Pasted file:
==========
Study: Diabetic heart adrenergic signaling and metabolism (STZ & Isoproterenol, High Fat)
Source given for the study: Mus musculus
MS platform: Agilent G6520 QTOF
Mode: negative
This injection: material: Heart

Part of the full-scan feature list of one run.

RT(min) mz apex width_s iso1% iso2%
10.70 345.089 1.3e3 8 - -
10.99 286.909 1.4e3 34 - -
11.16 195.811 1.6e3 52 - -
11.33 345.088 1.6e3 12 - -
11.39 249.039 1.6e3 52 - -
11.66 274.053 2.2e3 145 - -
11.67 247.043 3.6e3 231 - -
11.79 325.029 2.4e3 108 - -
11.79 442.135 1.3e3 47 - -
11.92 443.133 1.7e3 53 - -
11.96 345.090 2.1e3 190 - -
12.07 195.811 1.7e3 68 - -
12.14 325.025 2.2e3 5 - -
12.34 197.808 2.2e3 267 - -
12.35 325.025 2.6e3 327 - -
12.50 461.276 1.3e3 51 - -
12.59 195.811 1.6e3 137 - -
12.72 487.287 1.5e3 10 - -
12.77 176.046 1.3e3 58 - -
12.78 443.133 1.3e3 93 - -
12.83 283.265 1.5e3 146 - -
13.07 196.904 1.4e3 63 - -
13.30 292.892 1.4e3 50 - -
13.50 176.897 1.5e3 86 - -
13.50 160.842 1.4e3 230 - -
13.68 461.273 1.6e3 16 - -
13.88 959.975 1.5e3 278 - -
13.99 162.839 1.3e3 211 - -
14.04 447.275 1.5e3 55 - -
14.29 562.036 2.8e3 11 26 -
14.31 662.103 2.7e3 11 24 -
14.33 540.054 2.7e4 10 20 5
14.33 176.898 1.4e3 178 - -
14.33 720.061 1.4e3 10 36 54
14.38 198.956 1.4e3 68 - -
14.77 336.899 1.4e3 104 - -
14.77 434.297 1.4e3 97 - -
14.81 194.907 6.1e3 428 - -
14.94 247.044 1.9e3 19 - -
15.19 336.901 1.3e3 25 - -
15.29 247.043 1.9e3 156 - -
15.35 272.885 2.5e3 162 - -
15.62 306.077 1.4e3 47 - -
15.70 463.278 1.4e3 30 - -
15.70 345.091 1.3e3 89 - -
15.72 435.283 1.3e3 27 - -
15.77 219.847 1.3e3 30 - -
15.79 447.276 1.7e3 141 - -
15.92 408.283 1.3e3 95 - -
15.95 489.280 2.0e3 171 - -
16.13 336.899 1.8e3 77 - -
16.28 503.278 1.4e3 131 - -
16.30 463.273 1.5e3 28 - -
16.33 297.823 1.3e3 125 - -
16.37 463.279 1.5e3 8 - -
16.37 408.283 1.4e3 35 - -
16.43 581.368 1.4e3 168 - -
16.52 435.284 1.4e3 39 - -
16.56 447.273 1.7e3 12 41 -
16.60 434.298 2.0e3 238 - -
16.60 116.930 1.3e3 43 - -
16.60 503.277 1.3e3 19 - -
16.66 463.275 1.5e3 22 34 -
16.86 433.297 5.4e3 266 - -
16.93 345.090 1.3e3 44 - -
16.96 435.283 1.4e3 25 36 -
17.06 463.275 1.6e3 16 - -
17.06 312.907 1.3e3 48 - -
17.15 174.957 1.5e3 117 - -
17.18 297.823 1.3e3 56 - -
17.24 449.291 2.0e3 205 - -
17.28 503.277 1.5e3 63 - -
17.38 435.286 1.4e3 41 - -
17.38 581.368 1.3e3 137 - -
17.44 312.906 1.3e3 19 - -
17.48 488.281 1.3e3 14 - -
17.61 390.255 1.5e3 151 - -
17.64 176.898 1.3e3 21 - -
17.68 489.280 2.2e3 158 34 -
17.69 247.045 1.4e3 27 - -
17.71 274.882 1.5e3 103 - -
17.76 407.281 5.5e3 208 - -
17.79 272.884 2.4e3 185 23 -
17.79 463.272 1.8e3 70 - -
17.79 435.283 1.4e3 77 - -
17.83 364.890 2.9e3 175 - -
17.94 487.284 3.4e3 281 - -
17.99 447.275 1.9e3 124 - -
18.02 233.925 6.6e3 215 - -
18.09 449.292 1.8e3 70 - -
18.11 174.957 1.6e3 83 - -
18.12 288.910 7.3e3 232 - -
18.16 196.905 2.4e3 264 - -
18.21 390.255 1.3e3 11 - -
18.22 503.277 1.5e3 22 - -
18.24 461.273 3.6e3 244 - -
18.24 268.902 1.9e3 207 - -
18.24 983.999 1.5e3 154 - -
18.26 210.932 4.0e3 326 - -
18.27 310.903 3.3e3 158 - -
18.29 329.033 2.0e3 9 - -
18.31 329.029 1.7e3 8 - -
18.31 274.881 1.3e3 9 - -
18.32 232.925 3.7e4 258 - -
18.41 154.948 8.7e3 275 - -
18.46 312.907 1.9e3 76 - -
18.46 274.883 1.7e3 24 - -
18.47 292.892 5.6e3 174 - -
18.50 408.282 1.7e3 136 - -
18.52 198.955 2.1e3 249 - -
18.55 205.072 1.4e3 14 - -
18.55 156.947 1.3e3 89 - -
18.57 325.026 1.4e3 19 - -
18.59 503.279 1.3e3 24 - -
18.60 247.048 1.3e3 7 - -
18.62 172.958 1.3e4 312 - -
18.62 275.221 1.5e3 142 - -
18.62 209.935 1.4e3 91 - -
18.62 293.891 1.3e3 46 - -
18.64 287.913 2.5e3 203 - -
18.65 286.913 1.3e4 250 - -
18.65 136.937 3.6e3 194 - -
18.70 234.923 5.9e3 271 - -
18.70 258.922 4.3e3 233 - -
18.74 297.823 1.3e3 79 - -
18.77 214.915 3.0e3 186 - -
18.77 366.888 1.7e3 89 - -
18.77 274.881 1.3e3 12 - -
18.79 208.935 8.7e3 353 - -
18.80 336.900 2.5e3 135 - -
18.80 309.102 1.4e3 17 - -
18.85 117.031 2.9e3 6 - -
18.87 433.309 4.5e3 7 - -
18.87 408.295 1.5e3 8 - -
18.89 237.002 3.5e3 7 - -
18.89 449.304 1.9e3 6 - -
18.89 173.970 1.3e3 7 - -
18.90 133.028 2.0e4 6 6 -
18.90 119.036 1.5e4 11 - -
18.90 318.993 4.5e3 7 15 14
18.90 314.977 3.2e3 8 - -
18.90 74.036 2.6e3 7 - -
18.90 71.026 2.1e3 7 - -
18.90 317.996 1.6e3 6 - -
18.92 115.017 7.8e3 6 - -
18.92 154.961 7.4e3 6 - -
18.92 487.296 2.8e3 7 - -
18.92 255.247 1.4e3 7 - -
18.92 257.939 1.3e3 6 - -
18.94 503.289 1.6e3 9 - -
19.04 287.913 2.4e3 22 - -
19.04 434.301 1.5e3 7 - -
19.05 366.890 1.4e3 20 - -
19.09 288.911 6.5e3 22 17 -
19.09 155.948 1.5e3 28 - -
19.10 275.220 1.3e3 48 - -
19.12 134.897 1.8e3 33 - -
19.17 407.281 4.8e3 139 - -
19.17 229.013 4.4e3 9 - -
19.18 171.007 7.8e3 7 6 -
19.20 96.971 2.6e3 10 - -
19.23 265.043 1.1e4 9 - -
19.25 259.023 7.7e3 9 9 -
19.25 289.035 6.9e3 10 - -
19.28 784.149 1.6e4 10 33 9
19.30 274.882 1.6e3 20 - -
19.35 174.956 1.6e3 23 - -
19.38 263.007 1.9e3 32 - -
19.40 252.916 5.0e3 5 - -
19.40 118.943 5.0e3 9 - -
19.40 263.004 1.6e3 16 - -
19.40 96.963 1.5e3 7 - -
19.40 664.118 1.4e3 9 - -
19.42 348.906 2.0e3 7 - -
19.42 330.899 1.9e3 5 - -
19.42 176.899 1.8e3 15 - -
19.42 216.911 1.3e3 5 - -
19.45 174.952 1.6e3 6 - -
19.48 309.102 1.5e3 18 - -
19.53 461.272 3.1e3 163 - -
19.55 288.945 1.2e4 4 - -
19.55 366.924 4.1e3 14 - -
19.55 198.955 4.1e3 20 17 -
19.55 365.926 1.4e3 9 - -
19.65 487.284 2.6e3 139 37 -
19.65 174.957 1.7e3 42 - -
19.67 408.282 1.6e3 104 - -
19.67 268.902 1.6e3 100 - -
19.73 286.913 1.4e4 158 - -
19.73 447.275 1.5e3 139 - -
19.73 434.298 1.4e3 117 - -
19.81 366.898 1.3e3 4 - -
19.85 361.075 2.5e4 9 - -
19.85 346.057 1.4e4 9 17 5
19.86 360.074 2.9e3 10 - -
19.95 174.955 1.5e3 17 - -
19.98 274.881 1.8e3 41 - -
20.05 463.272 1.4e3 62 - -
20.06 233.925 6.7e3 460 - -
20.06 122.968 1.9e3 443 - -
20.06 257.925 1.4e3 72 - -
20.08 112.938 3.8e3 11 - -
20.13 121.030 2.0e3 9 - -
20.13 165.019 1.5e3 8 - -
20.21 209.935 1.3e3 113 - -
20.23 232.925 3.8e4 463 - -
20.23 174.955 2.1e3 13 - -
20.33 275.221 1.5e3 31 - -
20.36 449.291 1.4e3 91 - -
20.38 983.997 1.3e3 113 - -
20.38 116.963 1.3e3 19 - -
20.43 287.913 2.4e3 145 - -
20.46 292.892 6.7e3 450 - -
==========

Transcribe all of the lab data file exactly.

Study: Diabetic heart adrenergic signaling and metabolism (STZ & Isoproterenol, High Fat)
Source given for the study: Mus musculus
MS platform: Agilent G6520 QTOF
Mode: negative
This injection: material: Heart

Part of the full-scan feature list of one run.

RT(min) mz apex width_s iso1% iso2%
10.70 345.089 1.3e3 8 - -
10.99 286.909 1.4e3 34 - -
11.16 195.811 1.6e3 52 - -
11.33 345.088 1.6e3 12 - -
11.39 249.039 1.6e3 52 - -
11.66 274.053 2.2e3 145 - -
11.67 247.043 3.6e3 231 - -
11.79 325.029 2.4e3 108 - -
11.79 442.135 1.3e3 47 - -
11.92 443.133 1.7e3 53 - -
11.96 345.090 2.1e3 190 - -
12.07 195.811 1.7e3 68 - -
12.14 325.025 2.2e3 5 - -
12.34 197.808 2.2e3 267 - -
12.35 325.025 2.6e3 327 - -
12.50 461.276 1.3e3 51 - -
12.59 195.811 1.6e3 137 - -
12.72 487.287 1.5e3 10 - -
12.77 176.046 1.3e3 58 - -
12.78 443.133 1.3e3 93 - -
12.83 283.265 1.5e3 146 - -
13.07 196.904 1.4e3 63 - -
13.30 292.892 1.4e3 50 - -
13.50 176.897 1.5e3 86 - -
13.50 160.842 1.4e3 230 - -
13.68 461.273 1.6e3 16 - -
13.88 959.975 1.5e3 278 - -
13.99 162.839 1.3e3 211 - -
14.04 447.275 1.5e3 55 - -
14.29 562.036 2.8e3 11 26 -
14.31 662.103 2.7e3 11 24 -
14.33 540.054 2.7e4 10 20 5
14.33 176.898 1.4e3 178 - -
14.33 720.061 1.4e3 10 36 54
14.38 198.956 1.4e3 68 - -
14.77 336.899 1.4e3 104 - -
14.77 434.297 1.4e3 97 - -
14.81 194.907 6.1e3 428 - -
14.94 247.044 1.9e3 19 - -
15.19 336.901 1.3e3 25 - -
15.29 247.043 1.9e3 156 - -
15.35 272.885 2.5e3 162 - -
15.62 306.077 1.4e3 47 - -
15.70 463.278 1.4e3 30 - -
15.70 345.091 1.3e3 89 - -
15.72 435.283 1.3e3 27 - -
15.77 219.847 1.3e3 30 - -
15.79 447.276 1.7e3 141 - -
15.92 408.283 1.3e3 95 - -
15.95 489.280 2.0e3 171 - -
16.13 336.899 1.8e3 77 - -
16.28 503.278 1.4e3 131 - -
16.30 463.273 1.5e3 28 - -
16.33 297.823 1.3e3 125 - -
16.37 463.279 1.5e3 8 - -
16.37 408.283 1.4e3 35 - -
16.43 581.368 1.4e3 168 - -
16.52 435.284 1.4e3 39 - -
16.56 447.273 1.7e3 12 41 -
16.60 434.298 2.0e3 238 - -
16.60 116.930 1.3e3 43 - -
16.60 503.277 1.3e3 19 - -
16.66 463.275 1.5e3 22 34 -
16.86 433.297 5.4e3 266 - -
16.93 345.090 1.3e3 44 - -
16.96 435.283 1.4e3 25 36 -
17.06 463.275 1.6e3 16 - -
17.06 312.907 1.3e3 48 - -
17.15 174.957 1.5e3 117 - -
17.18 297.823 1.3e3 56 - -
17.24 449.291 2.0e3 205 - -
17.28 503.277 1.5e3 63 - -
17.38 435.286 1.4e3 41 - -
17.38 581.368 1.3e3 137 - -
17.44 312.906 1.3e3 19 - -
17.48 488.281 1.3e3 14 - -
17.61 390.255 1.5e3 151 - -
17.64 176.898 1.3e3 21 - -
17.68 489.280 2.2e3 158 34 -
17.69 247.045 1.4e3 27 - -
17.71 274.882 1.5e3 103 - -
17.76 407.281 5.5e3 208 - -
17.79 272.884 2.4e3 185 23 -
17.79 463.272 1.8e3 70 - -
17.79 435.283 1.4e3 77 - -
17.83 364.890 2.9e3 175 - -
17.94 487.284 3.4e3 281 - -
17.99 447.275 1.9e3 124 - -
18.02 233.925 6.6e3 215 - -
18.09 449.292 1.8e3 70 - -
18.11 174.957 1.6e3 83 - -
18.12 288.910 7.3e3 232 - -
18.16 196.905 2.4e3 264 - -
18.21 390.255 1.3e3 11 - -
18.22 503.277 1.5e3 22 - -
18.24 461.273 3.6e3 244 - -
18.24 268.902 1.9e3 207 - -
18.24 983.999 1.5e3 154 - -
18.26 210.932 4.0e3 326 - -
18.27 310.903 3.3e3 158 - -
18.29 329.033 2.0e3 9 - -
18.31 329.029 1.7e3 8 - -
18.31 274.881 1.3e3 9 - -
18.32 232.925 3.7e4 258 - -
18.41 154.948 8.7e3 275 - -
18.46 312.907 1.9e3 76 - -
18.46 274.883 1.7e3 24 - -
18.47 292.892 5.6e3 174 - -
18.50 408.282 1.7e3 136 - -
18.52 198.955 2.1e3 249 - -
18.55 205.072 1.4e3 14 - -
18.55 156.947 1.3e3 89 - -
18.57 325.026 1.4e3 19 - -
18.59 503.279 1.3e3 24 - -
18.60 247.048 1.3e3 7 - -
18.62 172.958 1.3e4 312 - -
18.62 275.221 1.5e3 142 - -
18.62 209.935 1.4e3 91 - -
18.62 293.891 1.3e3 46 - -
18.64 287.913 2.5e3 203 - -
18.65 286.913 1.3e4 250 - -
18.65 136.937 3.6e3 194 - -
18.70 234.923 5.9e3 271 - -
18.70 258.922 4.3e3 233 - -
18.74 297.823 1.3e3 79 - -
18.77 214.915 3.0e3 186 - -
18.77 366.888 1.7e3 89 - -
18.77 274.881 1.3e3 12 - -
18.79 208.935 8.7e3 353 - -
18.80 336.900 2.5e3 135 - -
18.80 309.102 1.4e3 17 - -
18.85 117.031 2.9e3 6 - -
18.87 433.309 4.5e3 7 - -
18.87 408.295 1.5e3 8 - -
18.89 237.002 3.5e3 7 - -
18.89 449.304 1.9e3 6 - -
18.89 173.970 1.3e3 7 - -
18.90 133.028 2.0e4 6 6 -
18.90 119.036 1.5e4 11 - -
18.90 318.993 4.5e3 7 15 14
18.90 314.977 3.2e3 8 - -
18.90 74.036 2.6e3 7 - -
18.90 71.026 2.1e3 7 - -
18.90 317.996 1.6e3 6 - -
18.92 115.017 7.8e3 6 - -
18.92 154.961 7.4e3 6 - -
18.92 487.296 2.8e3 7 - -
18.92 255.247 1.4e3 7 - -
18.92 257.939 1.3e3 6 - -
18.94 503.289 1.6e3 9 - -
19.04 287.913 2.4e3 22 - -
19.04 434.301 1.5e3 7 - -
19.05 366.890 1.4e3 20 - -
19.09 288.911 6.5e3 22 17 -
19.09 155.948 1.5e3 28 - -
19.10 275.220 1.3e3 48 - -
19.12 134.897 1.8e3 33 - -
19.17 407.281 4.8e3 139 - -
19.17 229.013 4.4e3 9 - -
19.18 171.007 7.8e3 7 6 -
19.20 96.971 2.6e3 10 - -
19.23 265.043 1.1e4 9 - -
19.25 259.023 7.7e3 9 9 -
19.25 289.035 6.9e3 10 - -
19.28 784.149 1.6e4 10 33 9
19.30 274.882 1.6e3 20 - -
19.35 174.956 1.6e3 23 - -
19.38 263.007 1.9e3 32 - -
19.40 252.916 5.0e3 5 - -
19.40 118.943 5.0e3 9 - -
19.40 263.004 1.6e3 16 - -
19.40 96.963 1.5e3 7 - -
19.40 664.118 1.4e3 9 - -
19.42 348.906 2.0e3 7 - -
19.42 330.899 1.9e3 5 - -
19.42 176.899 1.8e3 15 - -
19.42 216.911 1.3e3 5 - -
19.45 174.952 1.6e3 6 - -
19.48 309.102 1.5e3 18 - -
19.53 461.272 3.1e3 163 - -
19.55 288.945 1.2e4 4 - -
19.55 366.924 4.1e3 14 - -
19.55 198.955 4.1e3 20 17 -
19.55 365.926 1.4e3 9 - -
19.65 487.284 2.6e3 139 37 -
19.65 174.957 1.7e3 42 - -
19.67 408.282 1.6e3 104 - -
19.67 268.902 1.6e3 100 - -
19.73 286.913 1.4e4 158 - -
19.73 447.275 1.5e3 139 - -
19.73 434.298 1.4e3 117 - -
19.81 366.898 1.3e3 4 - -
19.85 361.075 2.5e4 9 - -
19.85 346.057 1.4e4 9 17 5
19.86 360.074 2.9e3 10 - -
19.95 174.955 1.5e3 17 - -
19.98 274.881 1.8e3 41 - -
20.05 463.272 1.4e3 62 - -
20.06 233.925 6.7e3 460 - -
20.06 122.968 1.9e3 443 - -
20.06 257.925 1.4e3 72 - -
20.08 112.938 3.8e3 11 - -
20.13 121.030 2.0e3 9 - -
20.13 165.019 1.5e3 8 - -
20.21 209.935 1.3e3 113 - -
20.23 232.925 3.8e4 463 - -
20.23 174.955 2.1e3 13 - -
20.33 275.221 1.5e3 31 - -
20.36 449.291 1.4e3 91 - -
20.38 983.997 1.3e3 113 - -
20.38 116.963 1.3e3 19 - -
20.43 287.913 2.4e3 145 - -
20.46 292.892 6.7e3 450 - -